Pete Nordstrom is a former minority owner of the Sonics, and the Nordstrom family once owned the Seahawks. Ballmer led an unsuccessful attempt to renovate Key Arena before the Sonics departure, and is a well known basketball fan.
“Their inclusion brings a lot of credibility,” says King County Councilmember Pete Von Reichbauer. “Now we know some of the heavyweights in the boat with him.”
But Von Reichbauer says Ballmer’s involvement raises questions about the request to use up to $200 million in public bonds. Forbes says the Microsoft CEO has a net worth of $15.7 Billion Dollars.
“It’s a double edged sword,” he says, “It cuts both ways. If you have that capacity, why do you need public money?”
“Mr. Ballmer has about as much money as anyone could,” says Seattle City Councilmember Jean Godden. “Certainly we’ll want to know if they could possibly do it without the city, without taxpayers.”
“It’s a good deal. We come away with a great piece of property and the facility,” says Hall Walker, Seattle’s Deputy Budget Director. “We bring to the table basically the ability to finance at a low rate, which brings the total cost down to everyone.”
Walker also discounts concerns, about details in the Memorandum of Understanding, which calls for the City to purchase Hansen’s land at fair market value at the time of groundbreaking. Council members had expressed concern that the land, south of Safeco Field, which sources say could be worth up to $50 million right now, would be sold to the city at a higher price.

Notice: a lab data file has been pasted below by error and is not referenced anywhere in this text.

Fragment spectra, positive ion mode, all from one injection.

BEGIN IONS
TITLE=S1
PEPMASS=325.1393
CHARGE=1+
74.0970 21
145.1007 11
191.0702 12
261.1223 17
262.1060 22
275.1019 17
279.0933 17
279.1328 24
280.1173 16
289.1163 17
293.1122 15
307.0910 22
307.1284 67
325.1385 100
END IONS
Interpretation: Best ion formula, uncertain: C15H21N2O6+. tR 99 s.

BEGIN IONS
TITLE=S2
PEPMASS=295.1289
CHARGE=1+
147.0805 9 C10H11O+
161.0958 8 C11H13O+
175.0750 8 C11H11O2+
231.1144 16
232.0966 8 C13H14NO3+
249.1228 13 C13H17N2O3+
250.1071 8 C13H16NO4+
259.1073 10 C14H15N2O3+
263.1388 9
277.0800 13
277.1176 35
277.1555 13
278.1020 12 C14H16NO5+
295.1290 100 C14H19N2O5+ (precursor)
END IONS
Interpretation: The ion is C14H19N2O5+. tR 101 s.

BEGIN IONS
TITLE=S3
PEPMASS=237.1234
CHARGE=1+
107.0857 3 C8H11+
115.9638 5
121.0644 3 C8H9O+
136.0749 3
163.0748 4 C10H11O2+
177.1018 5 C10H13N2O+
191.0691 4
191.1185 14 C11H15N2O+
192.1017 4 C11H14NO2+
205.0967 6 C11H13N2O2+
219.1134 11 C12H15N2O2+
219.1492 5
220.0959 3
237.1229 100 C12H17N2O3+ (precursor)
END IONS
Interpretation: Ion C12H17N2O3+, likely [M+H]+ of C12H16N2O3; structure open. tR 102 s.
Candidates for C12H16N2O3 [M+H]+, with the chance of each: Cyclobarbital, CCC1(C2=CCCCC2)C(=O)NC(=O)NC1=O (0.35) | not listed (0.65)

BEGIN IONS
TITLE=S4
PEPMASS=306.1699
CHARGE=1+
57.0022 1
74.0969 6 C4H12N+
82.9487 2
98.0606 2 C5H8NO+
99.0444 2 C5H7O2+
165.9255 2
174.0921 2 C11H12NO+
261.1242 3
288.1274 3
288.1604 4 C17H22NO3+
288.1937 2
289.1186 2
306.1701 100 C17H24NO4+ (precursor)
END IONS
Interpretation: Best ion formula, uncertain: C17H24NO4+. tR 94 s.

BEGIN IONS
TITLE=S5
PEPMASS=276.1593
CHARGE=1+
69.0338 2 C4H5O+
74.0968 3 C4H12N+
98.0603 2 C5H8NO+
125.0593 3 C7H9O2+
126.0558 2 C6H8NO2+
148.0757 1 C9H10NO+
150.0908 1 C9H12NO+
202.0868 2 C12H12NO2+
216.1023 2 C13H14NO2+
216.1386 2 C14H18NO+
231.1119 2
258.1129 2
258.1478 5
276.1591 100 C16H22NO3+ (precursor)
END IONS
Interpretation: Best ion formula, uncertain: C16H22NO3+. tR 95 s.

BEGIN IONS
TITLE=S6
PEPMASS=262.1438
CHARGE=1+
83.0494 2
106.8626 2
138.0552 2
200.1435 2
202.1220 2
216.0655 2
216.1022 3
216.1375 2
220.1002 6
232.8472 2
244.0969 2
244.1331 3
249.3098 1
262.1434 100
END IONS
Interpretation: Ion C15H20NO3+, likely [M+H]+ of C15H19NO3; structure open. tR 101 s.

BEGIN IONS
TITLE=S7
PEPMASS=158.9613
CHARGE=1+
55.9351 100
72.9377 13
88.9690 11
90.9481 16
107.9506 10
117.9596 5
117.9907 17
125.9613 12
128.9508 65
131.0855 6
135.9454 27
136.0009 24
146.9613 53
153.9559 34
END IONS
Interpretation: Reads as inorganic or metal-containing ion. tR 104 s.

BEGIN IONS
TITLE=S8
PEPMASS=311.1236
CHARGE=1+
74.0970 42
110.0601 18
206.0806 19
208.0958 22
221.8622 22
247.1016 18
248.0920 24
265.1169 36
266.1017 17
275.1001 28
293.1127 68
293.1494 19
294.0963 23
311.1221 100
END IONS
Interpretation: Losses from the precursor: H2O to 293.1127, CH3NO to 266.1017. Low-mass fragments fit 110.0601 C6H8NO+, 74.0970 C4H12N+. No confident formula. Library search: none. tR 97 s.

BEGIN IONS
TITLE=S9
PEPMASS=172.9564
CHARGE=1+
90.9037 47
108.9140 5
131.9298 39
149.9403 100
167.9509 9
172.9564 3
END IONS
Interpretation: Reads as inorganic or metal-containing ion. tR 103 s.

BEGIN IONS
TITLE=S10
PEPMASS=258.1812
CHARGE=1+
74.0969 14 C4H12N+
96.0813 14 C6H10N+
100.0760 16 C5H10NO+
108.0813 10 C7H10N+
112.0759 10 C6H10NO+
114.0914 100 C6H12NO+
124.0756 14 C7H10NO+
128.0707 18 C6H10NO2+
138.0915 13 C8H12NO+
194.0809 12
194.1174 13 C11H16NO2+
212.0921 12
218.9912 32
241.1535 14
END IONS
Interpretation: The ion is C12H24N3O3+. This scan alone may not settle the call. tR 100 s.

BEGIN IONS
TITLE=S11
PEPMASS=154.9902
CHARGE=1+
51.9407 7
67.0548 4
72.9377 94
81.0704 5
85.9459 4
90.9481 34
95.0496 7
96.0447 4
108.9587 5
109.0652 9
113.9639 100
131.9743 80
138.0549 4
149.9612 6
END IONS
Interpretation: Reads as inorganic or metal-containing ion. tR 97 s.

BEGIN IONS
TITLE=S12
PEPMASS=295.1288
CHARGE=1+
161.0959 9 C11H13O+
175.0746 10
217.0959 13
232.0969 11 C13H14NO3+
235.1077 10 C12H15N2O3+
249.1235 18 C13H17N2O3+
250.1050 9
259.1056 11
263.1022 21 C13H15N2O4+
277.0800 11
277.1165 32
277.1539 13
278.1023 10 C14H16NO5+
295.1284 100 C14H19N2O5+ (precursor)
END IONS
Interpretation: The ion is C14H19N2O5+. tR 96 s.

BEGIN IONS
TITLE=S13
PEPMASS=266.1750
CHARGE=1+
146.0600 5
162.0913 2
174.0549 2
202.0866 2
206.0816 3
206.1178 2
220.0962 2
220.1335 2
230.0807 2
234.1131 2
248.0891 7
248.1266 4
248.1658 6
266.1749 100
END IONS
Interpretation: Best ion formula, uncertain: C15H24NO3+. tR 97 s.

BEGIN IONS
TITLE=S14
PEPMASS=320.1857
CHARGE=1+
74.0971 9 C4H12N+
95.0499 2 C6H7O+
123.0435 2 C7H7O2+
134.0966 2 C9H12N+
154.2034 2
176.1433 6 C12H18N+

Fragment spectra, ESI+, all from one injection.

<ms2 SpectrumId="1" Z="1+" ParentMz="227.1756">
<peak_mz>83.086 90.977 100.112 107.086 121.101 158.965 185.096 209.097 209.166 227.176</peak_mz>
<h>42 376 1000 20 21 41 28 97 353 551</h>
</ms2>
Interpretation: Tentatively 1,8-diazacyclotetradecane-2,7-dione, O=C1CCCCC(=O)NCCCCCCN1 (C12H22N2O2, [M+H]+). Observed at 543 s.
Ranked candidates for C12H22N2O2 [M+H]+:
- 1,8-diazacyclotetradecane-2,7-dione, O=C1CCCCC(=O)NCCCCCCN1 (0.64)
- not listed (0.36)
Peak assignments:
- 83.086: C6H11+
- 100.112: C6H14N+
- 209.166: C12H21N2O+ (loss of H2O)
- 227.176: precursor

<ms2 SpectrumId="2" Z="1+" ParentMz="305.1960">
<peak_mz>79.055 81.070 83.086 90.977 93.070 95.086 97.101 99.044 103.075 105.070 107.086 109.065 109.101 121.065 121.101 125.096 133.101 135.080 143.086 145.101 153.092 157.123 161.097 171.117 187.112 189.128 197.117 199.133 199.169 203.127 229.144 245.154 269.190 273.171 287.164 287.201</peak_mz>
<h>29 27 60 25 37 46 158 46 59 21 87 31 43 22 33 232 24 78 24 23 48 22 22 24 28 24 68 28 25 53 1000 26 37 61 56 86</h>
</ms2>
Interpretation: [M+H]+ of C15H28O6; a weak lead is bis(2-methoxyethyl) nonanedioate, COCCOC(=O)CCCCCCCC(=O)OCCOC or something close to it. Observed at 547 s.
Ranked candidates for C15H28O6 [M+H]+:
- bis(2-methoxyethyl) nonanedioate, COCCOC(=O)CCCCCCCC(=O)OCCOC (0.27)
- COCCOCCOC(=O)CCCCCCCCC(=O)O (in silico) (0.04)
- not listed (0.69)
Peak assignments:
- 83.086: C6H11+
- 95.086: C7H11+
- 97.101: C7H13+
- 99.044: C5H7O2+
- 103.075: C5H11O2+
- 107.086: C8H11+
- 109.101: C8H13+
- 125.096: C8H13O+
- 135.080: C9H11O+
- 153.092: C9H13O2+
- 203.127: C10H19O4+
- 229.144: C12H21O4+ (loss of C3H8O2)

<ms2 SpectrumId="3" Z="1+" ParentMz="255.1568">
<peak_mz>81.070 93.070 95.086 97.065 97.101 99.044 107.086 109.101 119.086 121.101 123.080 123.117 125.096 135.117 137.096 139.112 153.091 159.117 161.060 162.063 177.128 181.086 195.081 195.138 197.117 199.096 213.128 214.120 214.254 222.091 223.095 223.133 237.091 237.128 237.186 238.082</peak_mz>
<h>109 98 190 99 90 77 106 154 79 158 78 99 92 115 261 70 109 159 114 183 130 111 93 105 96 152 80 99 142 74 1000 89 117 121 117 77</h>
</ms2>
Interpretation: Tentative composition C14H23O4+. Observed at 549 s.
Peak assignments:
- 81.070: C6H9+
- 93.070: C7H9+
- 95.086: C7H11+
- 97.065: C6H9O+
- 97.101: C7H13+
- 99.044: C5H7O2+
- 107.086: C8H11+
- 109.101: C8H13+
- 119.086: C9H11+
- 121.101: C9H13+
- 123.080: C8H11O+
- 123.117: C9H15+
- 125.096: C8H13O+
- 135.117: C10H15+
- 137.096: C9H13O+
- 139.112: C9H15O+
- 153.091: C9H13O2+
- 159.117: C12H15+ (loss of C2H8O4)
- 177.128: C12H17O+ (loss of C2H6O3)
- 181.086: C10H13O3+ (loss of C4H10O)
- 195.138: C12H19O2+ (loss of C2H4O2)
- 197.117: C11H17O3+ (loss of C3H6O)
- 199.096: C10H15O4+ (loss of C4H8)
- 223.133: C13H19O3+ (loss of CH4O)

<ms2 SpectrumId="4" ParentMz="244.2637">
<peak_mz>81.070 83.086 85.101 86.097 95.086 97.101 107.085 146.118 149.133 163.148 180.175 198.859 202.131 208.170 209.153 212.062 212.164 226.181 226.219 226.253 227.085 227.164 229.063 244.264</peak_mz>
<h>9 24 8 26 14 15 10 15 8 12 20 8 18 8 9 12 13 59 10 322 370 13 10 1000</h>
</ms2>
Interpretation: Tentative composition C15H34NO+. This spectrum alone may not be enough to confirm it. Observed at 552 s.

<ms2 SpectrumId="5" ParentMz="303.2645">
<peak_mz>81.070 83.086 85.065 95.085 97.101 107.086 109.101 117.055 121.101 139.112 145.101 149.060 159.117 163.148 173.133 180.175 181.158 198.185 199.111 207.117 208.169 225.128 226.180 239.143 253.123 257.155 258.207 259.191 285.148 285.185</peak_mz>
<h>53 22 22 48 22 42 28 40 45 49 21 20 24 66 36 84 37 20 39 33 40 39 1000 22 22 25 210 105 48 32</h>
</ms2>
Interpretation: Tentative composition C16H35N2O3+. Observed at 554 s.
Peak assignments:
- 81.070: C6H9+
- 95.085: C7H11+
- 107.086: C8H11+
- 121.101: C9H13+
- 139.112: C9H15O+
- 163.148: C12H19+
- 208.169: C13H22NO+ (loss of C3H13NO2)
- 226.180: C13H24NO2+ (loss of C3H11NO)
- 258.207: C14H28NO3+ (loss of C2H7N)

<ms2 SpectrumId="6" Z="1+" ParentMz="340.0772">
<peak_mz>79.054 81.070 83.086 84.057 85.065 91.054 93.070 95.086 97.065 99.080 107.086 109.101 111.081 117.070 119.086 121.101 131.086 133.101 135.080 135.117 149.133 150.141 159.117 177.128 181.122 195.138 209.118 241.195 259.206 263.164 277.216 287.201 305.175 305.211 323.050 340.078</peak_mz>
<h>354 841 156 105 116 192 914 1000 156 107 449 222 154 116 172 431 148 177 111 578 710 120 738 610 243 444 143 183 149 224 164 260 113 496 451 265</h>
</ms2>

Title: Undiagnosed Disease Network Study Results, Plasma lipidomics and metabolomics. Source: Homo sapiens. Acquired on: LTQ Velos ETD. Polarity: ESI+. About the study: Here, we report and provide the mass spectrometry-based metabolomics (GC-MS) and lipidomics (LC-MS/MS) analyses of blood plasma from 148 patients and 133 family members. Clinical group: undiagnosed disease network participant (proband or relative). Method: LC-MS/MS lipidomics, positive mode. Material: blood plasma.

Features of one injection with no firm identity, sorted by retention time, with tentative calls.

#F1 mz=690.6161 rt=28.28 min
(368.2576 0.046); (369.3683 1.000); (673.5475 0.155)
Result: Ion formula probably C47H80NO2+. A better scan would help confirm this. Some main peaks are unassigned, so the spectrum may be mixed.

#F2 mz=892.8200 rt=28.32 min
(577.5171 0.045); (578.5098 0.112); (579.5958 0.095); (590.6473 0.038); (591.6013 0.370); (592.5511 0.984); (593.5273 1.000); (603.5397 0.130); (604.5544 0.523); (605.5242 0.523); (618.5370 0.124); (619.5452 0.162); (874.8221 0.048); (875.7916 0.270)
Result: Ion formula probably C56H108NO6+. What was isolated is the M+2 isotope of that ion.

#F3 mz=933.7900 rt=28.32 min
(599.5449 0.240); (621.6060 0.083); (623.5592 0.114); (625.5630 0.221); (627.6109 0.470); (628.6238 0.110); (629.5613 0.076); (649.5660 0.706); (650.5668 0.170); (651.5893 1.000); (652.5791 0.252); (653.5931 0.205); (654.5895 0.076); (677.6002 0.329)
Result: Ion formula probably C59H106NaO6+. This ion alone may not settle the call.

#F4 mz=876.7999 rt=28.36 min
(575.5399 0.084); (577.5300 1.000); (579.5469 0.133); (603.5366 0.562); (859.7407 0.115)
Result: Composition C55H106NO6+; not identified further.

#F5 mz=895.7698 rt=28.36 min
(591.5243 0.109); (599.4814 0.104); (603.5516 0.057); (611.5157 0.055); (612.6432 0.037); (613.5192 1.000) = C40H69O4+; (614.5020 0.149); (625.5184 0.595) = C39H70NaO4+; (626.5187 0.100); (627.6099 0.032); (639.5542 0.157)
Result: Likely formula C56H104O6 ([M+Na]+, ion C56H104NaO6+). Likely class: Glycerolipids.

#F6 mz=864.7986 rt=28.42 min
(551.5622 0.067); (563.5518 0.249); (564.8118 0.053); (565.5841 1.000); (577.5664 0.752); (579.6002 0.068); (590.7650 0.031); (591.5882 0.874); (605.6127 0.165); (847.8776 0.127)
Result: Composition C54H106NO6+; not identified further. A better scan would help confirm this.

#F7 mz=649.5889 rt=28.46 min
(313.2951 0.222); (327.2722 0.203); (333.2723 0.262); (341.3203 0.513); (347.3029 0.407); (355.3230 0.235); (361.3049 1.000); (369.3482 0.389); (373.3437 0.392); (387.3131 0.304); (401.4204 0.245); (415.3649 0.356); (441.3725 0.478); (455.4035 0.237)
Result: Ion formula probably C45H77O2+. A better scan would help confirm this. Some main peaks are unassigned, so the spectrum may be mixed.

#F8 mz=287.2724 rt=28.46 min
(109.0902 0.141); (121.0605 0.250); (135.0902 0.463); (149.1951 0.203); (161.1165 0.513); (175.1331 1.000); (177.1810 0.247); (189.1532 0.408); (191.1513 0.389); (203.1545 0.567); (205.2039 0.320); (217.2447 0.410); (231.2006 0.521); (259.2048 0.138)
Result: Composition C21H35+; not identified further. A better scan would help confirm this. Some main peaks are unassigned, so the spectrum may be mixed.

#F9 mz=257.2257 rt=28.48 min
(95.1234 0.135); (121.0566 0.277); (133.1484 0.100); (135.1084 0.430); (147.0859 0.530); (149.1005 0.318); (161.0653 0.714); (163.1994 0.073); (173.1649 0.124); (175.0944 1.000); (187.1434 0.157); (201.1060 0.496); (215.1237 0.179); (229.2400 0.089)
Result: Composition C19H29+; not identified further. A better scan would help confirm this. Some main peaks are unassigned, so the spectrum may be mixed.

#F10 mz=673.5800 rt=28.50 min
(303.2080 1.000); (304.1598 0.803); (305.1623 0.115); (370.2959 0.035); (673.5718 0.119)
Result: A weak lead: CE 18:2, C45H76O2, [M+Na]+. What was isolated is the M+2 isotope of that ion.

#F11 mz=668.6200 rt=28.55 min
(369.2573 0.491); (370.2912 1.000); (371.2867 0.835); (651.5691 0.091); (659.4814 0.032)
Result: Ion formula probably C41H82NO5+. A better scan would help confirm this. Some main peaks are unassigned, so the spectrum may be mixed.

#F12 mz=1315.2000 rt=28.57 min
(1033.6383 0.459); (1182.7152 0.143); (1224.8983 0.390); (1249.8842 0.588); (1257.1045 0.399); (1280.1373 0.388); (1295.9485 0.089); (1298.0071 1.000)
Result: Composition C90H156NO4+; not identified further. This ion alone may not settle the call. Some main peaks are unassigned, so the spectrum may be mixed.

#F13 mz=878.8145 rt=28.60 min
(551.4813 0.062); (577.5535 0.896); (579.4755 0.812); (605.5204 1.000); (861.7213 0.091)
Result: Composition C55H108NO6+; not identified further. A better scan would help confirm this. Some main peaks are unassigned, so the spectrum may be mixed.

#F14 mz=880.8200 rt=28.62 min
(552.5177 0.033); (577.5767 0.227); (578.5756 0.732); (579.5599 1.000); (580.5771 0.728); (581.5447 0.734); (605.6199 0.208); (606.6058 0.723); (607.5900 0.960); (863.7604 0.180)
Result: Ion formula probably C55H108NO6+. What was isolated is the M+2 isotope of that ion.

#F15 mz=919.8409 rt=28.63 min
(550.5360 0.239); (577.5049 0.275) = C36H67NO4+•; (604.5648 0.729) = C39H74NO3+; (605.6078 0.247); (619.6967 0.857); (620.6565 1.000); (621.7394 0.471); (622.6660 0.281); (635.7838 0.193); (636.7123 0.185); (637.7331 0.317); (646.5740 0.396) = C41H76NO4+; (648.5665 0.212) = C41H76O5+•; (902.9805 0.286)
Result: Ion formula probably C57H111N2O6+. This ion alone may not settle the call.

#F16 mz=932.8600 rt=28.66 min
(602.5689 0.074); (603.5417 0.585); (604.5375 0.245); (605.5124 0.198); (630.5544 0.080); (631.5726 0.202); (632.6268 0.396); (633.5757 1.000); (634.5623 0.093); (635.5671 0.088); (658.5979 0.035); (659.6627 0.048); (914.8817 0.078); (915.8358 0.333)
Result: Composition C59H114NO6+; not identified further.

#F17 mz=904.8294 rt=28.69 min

“It’s not accurate to compare what he pays for it,” says Walker, who points out the MOU calls for a cap in the City and County’s bonding contribution at $120 million if Hansen could only acquire an NBA team. The cap rises to $200 million if Hansen lands an NBA and NHL team.
Walker acknowledges, that once the City would own the land, it stands to lose about $800,000 a year in property tax revenue. But he says the loss would be offset, somewhat, by electricity bills that would come from a multi-use arena.
The project calls for about $290 million in private investment from Hansen's group, along with $200 million from the city and county through 30-year bonds. Any franchise that comes to Seattle and uses the arena would be required to sign a non-relocation agreement that would span the life of those bonds.
All construction costs, including overruns, would be paid for by Hansen's group, along with all environmental studies and permitting. Once that process is completed, most of the public investment is placed on the city. The public investment is capped at $200 million and would come from taxes and revenues generated through the new facility.
Earlier this week, McGinn delivered a personal message to NBA Commissioner David Stern, saying the city is interested in having the league come back. On Tuesday night before Game 1 of the NBA Finals, Stern said he was encouraged by Seattle's interest.
Hansen will be joined by Sonics legends at a rally in Seattle's Occidental Park Thursday at 4 p.m.
The Associated Press contributed to this report